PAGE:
6. Any interpretation of Revelation depends greatly on the method used. Through the centuries, many methods had been considered, each one based on a specific theory, resulting in many different interpretations. No other book of the New Testament has been interpreted in so many different ways. Consider five main ways Revelation has been interpreted:
a. The Past or Preterist Method - In the strict meaning of the term, this means that all of Revelation was fulfilled in the past, in the days of the Roman Empire. The basic premise here is that the Revelation is a picture of the conditions of the Empire in the last part of the first century.

Revelation must be studied and interpreted taking into account the historical circumstances of the author and those to whom it was given and taking into consideration that the intended purpose of the book was to console those readers. John wrote mainly for the encouragement and edification of the believers of those days and treated to events that related to them. So, Revelation is a book with spiritual meaning anchored to a specific historical situation. However, as it happens in most prophecy, the underlying truths are truths in present days as it was in those days. To the extent that the reader sees the teachings that encouraged Christians to remain faithful to Jesus Christ when the forces of the evil tried to overcome them, the value of this book, in any age, is understood. However, when one loses sight of the historical background and purpose of the author in that context, almost any kind of interpretation of symbols can be made. It is necessary to place Revelation in its appropriate literary and historical context in order to read it with understanding. Perhaps no other book of the New Testament is so dependent on its historical background for its interpretation.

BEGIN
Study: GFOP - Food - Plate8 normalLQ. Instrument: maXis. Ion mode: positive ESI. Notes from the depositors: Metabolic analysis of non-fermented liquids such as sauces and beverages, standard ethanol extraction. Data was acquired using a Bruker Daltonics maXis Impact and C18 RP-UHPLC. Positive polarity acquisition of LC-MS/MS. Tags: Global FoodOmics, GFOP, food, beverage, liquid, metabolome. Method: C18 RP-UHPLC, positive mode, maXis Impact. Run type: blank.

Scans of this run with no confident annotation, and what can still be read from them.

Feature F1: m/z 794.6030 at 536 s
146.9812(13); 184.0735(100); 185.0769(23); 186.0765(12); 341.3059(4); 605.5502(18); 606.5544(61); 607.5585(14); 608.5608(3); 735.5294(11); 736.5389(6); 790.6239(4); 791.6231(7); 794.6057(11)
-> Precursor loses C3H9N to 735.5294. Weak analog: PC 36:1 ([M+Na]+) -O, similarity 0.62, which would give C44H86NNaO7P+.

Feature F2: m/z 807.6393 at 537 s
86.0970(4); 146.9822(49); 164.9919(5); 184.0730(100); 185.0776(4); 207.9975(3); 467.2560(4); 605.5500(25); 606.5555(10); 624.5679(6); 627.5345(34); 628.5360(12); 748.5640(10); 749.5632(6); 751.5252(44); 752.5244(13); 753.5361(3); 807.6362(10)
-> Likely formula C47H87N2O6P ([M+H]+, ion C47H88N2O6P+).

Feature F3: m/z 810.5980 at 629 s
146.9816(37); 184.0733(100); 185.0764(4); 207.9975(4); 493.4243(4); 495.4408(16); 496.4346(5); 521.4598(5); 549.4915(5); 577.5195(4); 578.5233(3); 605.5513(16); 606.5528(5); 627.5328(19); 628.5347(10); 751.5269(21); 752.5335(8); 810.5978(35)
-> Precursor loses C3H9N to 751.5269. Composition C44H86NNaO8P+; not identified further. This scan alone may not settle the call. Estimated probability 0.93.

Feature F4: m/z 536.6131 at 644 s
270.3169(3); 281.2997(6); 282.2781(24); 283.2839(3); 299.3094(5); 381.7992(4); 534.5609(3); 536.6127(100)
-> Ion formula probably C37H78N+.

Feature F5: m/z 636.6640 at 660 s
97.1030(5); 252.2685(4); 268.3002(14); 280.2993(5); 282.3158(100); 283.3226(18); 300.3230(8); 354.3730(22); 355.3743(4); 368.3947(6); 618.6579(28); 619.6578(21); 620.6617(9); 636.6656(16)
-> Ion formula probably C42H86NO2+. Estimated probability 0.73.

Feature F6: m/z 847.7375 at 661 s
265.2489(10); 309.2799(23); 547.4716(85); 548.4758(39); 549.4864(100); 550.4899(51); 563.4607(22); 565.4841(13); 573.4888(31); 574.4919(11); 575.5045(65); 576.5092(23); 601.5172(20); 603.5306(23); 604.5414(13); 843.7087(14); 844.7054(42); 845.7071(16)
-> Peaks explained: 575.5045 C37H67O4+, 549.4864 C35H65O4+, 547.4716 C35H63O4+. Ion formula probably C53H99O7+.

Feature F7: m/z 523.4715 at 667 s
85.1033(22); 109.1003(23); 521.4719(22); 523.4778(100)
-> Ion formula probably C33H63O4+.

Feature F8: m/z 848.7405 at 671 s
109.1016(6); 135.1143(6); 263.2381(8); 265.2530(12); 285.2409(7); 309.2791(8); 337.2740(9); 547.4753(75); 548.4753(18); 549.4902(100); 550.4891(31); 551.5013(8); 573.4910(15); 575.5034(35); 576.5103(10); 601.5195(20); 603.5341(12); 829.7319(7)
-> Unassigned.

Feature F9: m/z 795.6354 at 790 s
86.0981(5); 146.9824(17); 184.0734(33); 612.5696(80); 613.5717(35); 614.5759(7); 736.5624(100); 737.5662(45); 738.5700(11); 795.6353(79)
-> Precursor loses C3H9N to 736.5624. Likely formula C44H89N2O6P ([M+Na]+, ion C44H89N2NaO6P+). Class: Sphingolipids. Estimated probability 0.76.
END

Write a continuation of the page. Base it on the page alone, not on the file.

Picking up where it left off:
The symbols represent people, events, truths and principles. The internal evidences of Revelation indicate that this method of interpretation is the most coherent and effective for a correct understanding of the prophecies contained in the book.